Aging dogs can develop many of the same problems that humans develop, and the eyes are no exception. Glaucoma can be inherited or caused by another eye problem. Glaucoma is often hard to detect in its early stages, but there are some things you can look out for. It can be treated, but often results in blindness or removal of the eye.

Glaucoma is the same in both humans and canines. There is fluid in the eyeball that is constantly produced and, simultaneously drained. Through continuous production and draining, this fluid (known as aqueous humor) creates and maintains even pressure throughout the eye. In cases of glaucoma, the balance is disturbed: the eye is producing more fluid than it is able to drain. This imbalance causes increased pressure, or glaucoma. If left untreated, glaucoma can cause blindness.

There are two types of glaucoma. Primary glaucoma is hereditary. It normally begins in one eye but will, eventually, effect the other. Some breeds are more susceptible to glaucoma than other breeds. For instance, Basset Hounds, Cocker Spaniels, Chow Chows, and Boston Terriers have all been known to develop the problem. If you have a breed that is known to have glaucoma, then talk to your veterinarian. There are tests that can take measurements of the eyes to detect the presence or possibility of glaucoma. Secondary glaucoma is a result of other eye problems. Often, a damaged eye that was once filled with blood can lead to glaucoma. Other causes include cancer of the eye, eye inflammation, and lens dislocation.

There are ways to detect glaucoma, although it is most noticeable in its later stages. The eye is painful to your pooch, so a change in behavior may also accompany the signs of glaucoma. Pay close attention to your dog’s eyes. Any type of discoloration should be examined. Often, the eye will appear unusually red or cloudy. An odd colored discharge may be excreted from the eye. The affected pupil will also be larger than the unaffected pupil. If you notice an enlarged pupil, then grab a flashlight. Shine it in your dog’s affected eye (on a low setting), and see if the pupil reacts. If not, then it is probably glaucoma. As the problem worsens, the eye will swell and may have a bluish tint. If you think your dog has glaucoma, or another eye problem, then take him to the veterinarian immediately. Remember that, because of the possibility of sight loss, this is an emergency and your pet is in pain.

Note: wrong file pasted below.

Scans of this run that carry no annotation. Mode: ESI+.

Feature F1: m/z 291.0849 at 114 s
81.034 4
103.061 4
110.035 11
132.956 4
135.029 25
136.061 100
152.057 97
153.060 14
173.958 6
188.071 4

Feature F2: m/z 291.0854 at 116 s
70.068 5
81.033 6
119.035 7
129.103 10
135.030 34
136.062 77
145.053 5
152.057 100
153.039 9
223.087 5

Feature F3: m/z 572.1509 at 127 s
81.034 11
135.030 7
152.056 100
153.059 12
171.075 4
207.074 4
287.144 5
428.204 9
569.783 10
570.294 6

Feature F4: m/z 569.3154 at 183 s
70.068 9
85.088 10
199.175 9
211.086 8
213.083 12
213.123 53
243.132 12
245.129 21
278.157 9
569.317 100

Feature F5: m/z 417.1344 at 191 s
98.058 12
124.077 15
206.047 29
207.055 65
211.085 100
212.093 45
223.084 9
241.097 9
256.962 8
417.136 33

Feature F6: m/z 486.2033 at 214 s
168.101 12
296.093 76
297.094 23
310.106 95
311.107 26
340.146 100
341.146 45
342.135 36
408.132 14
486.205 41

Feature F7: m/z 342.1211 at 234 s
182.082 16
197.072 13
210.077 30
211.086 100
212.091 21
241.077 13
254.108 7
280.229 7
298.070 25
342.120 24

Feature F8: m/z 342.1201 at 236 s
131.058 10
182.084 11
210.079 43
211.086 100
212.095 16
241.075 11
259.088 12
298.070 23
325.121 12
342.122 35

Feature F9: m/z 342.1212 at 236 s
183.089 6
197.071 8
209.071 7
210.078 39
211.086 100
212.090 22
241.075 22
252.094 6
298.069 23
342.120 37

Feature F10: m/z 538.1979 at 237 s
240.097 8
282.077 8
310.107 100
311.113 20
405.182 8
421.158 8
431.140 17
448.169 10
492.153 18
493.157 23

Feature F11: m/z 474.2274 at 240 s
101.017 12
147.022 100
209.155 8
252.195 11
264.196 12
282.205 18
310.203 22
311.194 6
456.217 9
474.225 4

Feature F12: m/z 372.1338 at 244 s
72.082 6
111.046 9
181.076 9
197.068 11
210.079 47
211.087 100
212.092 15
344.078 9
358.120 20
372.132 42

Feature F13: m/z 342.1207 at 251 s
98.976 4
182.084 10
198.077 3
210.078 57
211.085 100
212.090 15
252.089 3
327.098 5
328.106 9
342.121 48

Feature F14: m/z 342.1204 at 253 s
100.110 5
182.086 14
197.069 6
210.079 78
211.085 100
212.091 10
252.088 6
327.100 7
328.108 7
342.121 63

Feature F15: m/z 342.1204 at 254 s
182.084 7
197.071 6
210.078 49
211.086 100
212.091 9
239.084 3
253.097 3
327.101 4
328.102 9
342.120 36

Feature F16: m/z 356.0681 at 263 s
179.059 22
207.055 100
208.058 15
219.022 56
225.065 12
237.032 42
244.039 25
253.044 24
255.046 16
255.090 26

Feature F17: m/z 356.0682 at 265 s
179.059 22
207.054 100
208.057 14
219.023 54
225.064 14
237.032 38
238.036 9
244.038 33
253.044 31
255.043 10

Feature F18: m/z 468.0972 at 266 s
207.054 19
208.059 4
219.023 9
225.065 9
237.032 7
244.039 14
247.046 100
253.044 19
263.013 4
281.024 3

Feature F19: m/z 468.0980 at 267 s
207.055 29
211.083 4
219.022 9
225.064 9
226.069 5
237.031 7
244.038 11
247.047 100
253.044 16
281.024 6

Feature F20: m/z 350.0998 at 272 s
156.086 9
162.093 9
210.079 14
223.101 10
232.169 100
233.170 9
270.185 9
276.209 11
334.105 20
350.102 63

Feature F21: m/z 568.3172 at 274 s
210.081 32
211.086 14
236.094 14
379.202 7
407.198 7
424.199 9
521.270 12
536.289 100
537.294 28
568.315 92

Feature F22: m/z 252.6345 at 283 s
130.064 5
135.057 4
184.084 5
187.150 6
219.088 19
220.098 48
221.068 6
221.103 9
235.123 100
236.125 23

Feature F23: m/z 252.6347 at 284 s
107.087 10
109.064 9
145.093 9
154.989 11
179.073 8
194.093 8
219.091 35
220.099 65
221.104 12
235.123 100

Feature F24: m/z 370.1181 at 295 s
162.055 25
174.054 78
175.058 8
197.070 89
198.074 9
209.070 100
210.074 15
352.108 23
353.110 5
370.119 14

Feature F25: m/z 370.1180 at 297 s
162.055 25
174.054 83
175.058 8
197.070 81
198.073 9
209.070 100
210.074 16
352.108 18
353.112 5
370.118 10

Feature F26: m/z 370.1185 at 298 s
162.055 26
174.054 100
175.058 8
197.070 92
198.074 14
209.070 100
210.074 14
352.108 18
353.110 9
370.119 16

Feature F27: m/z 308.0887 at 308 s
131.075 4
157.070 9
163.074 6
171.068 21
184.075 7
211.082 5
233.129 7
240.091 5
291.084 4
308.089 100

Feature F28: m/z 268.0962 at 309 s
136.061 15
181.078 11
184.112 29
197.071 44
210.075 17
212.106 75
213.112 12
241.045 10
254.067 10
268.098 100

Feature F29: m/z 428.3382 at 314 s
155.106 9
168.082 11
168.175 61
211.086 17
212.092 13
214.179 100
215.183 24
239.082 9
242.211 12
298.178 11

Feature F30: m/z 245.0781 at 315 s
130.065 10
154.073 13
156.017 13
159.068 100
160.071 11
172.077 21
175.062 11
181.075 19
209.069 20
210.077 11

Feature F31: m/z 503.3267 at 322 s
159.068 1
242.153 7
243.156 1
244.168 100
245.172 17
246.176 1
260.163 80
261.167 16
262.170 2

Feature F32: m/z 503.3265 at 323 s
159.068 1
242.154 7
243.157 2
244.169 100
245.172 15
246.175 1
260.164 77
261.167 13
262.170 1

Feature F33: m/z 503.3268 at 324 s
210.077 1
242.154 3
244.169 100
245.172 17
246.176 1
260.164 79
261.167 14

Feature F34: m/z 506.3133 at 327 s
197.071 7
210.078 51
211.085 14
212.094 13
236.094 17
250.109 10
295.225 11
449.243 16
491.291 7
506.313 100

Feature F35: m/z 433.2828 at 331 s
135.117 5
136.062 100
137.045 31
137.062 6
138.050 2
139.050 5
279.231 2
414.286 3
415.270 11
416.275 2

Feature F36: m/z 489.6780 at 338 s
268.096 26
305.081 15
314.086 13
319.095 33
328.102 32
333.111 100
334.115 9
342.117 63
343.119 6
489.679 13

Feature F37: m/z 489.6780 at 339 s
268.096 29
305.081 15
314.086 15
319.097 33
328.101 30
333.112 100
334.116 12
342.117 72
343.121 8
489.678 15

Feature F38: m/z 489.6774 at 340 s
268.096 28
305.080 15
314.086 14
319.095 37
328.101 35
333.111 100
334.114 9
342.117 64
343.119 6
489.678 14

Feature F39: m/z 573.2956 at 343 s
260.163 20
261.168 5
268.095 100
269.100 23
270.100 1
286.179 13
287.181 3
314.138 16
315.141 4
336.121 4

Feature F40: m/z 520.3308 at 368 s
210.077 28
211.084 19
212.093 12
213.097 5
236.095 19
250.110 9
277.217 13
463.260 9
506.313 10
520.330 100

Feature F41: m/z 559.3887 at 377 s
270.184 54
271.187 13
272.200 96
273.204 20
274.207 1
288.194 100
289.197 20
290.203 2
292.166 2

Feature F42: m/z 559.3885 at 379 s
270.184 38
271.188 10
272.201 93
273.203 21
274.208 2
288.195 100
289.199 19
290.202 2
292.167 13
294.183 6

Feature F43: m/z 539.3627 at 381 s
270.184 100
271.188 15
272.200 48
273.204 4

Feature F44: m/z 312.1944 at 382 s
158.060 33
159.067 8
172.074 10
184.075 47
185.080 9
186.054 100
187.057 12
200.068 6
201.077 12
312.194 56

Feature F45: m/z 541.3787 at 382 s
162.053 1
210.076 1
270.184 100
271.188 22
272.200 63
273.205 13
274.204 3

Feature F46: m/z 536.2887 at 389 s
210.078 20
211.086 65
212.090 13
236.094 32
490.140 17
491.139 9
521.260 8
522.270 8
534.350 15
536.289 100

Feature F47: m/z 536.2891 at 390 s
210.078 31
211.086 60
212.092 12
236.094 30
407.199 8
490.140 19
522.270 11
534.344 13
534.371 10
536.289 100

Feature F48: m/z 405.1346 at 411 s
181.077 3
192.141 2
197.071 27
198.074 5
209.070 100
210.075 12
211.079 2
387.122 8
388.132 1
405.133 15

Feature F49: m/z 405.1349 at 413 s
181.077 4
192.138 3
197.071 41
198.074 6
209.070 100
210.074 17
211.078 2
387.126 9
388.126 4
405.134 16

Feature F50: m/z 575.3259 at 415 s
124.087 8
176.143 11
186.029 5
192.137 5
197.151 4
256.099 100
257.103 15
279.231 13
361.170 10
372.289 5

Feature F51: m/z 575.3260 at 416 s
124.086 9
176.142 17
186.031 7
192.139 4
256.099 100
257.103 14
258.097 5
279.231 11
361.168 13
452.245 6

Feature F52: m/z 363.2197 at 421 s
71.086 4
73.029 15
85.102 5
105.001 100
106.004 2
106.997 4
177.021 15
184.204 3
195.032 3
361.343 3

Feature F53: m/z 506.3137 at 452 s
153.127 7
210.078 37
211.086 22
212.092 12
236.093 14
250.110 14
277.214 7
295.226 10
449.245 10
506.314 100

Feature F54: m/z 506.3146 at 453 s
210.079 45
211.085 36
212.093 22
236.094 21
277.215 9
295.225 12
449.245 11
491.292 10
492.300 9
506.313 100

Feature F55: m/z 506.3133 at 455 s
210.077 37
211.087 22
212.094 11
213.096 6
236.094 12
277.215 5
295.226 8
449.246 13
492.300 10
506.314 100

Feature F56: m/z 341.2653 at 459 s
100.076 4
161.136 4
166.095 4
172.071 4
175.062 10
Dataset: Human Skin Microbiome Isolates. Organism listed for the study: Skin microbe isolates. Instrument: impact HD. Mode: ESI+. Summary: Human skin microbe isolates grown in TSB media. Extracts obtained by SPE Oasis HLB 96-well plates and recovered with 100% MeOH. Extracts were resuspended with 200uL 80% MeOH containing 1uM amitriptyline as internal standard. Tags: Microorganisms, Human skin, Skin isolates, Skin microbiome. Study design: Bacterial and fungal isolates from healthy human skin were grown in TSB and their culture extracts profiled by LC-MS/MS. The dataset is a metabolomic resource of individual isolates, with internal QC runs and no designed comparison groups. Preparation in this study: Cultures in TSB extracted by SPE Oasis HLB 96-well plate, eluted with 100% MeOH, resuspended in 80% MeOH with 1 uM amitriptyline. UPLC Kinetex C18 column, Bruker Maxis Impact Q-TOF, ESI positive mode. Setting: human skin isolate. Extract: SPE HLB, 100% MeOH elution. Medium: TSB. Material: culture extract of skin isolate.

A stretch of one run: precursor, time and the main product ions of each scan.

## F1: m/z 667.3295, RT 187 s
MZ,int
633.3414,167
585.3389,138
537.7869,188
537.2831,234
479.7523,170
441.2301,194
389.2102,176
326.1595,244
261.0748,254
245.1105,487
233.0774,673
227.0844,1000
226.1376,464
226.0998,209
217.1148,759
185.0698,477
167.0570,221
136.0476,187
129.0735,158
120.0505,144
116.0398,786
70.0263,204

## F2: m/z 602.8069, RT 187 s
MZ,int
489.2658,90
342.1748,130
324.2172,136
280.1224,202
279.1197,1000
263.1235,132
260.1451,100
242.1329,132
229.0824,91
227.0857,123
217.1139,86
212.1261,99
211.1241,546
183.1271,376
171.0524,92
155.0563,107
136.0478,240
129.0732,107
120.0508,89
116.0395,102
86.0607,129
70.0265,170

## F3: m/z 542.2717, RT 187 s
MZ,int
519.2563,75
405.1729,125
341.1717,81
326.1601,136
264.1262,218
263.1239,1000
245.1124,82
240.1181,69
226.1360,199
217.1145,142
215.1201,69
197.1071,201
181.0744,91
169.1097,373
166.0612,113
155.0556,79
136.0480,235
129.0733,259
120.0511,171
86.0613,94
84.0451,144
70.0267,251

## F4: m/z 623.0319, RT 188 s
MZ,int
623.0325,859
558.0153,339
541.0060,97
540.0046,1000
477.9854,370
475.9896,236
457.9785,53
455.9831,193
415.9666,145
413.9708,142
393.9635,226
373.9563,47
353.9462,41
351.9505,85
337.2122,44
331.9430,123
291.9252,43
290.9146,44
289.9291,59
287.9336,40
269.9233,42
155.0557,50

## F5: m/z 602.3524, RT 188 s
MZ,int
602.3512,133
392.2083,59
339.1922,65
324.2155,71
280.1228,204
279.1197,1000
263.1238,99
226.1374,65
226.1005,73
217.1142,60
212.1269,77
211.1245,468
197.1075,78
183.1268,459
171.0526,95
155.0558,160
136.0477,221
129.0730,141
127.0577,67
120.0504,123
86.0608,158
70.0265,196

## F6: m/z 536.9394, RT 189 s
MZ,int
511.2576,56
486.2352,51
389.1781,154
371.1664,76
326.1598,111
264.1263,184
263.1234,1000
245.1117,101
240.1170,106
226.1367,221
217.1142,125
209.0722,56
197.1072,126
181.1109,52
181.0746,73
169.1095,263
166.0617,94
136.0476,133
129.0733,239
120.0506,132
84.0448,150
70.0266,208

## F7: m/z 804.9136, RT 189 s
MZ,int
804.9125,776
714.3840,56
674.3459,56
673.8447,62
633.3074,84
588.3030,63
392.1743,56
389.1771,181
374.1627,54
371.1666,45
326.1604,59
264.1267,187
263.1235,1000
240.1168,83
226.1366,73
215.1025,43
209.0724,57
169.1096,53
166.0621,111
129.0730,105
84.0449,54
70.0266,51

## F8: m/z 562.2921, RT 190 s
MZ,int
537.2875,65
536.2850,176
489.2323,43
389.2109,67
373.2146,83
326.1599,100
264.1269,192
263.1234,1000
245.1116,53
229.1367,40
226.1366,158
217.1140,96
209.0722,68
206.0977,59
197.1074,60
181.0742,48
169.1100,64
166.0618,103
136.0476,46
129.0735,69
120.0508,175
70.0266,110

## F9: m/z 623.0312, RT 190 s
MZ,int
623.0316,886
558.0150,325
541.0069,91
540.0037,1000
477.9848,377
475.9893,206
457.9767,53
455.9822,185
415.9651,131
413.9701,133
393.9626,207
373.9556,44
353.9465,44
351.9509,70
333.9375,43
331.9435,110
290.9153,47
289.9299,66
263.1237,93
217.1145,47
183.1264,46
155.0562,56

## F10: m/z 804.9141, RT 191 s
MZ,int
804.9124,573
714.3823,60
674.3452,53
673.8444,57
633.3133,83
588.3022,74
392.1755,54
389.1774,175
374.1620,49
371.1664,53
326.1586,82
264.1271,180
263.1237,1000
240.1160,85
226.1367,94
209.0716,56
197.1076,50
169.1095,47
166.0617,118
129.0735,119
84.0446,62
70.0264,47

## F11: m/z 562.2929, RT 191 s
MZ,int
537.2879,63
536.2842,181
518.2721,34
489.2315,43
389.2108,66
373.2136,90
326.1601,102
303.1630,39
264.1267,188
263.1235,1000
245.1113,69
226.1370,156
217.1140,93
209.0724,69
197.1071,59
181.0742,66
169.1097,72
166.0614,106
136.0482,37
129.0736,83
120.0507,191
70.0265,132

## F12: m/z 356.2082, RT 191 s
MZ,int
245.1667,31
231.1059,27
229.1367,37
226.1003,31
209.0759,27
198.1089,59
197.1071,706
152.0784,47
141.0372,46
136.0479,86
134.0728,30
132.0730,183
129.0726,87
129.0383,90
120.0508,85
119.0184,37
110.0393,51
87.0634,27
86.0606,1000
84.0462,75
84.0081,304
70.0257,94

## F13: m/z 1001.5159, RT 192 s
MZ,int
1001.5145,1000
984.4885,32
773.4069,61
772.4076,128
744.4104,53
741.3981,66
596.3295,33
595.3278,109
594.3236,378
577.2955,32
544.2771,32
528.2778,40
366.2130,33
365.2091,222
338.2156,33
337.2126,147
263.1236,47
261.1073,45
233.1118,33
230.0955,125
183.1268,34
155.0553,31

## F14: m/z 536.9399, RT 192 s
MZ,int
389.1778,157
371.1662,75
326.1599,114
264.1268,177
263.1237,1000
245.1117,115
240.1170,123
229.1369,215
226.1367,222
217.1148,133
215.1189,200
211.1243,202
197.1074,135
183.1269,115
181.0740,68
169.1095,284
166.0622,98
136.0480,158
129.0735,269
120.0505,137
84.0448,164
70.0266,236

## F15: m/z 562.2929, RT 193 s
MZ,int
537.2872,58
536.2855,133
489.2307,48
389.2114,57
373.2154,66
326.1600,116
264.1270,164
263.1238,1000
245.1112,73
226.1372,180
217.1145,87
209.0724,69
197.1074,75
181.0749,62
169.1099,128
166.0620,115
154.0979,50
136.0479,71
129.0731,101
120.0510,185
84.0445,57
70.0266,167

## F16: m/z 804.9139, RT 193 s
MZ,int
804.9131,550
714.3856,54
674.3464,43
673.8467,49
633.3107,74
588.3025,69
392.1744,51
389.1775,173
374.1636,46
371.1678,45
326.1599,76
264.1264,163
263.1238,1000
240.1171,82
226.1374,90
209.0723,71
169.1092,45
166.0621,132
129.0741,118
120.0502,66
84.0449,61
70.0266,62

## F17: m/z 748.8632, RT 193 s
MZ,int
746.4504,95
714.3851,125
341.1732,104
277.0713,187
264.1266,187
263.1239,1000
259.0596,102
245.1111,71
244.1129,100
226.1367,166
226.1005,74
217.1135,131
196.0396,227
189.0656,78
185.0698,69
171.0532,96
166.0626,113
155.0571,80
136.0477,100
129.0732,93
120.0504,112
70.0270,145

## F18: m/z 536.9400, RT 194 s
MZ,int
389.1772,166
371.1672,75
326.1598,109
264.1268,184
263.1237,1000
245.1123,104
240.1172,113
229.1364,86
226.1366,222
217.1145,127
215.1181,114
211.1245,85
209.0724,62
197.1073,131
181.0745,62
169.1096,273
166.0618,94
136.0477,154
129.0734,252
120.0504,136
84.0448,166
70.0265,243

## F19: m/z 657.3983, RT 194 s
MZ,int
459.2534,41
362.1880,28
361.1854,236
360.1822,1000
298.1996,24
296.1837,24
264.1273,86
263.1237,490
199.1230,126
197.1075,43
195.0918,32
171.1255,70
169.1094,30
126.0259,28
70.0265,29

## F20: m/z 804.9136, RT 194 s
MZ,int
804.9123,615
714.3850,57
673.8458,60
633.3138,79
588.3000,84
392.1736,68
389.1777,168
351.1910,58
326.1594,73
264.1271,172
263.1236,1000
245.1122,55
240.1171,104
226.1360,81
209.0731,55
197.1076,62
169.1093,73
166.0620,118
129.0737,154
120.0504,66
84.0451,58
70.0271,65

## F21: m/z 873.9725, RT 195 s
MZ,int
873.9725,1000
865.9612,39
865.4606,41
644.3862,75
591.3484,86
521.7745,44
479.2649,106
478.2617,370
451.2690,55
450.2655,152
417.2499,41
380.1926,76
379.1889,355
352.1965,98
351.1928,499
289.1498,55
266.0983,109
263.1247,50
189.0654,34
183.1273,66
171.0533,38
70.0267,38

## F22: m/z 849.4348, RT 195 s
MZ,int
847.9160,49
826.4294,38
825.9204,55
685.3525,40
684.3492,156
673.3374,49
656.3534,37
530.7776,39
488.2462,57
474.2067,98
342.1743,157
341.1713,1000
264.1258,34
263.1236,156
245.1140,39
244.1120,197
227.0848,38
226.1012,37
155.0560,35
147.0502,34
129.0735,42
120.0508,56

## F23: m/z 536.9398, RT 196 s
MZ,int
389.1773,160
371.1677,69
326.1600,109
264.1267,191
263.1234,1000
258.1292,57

Your veterinarian will be able to determine if your dog is experiencing glaucoma. Your vet can also instruct you on what steps need to be taken. Your dog may be prescribed eye drops that will help with the pain and discomfort. The eye drops do one of two things: they decrease production of the aqueous humor, or they increase drainage. As mentioned before, glaucoma can be treated, but not cured. So, the drops are only a temporary solution. Your vet may recommend surgery that can decrease the pressure in the eye. If the dog can still see, then this surgery is the best choice; in most cases, the surgery can save your pet’s vision. This can be expensive, but necessary. If the glaucoma has already developed too far, then removal of the eye may be required. It may seem excessive, but it is often the only way for your dog to get relief from the pain. By this stage, he is unable to see out of his eye, so keeping it is pointless.

Glaucoma is a serious condition that can take the eyesight of your pooch. It is not merely a problem; it is an emergency. If you have a breed that is prone to the problem, then start visiting your vet early. There are ways to detect glaucoma before it results in blindness. Other signs include a red or cloudy eye, an unresponsive pupil, and an enlarged eye. There are ways to treat glaucoma, but not cure it. Eye drops can help, but surgery is often required. Once the glaucoma gets passed a certain stage, removal of the eye is required. One eye or two, your pooch will still be a happy, pain-free companion!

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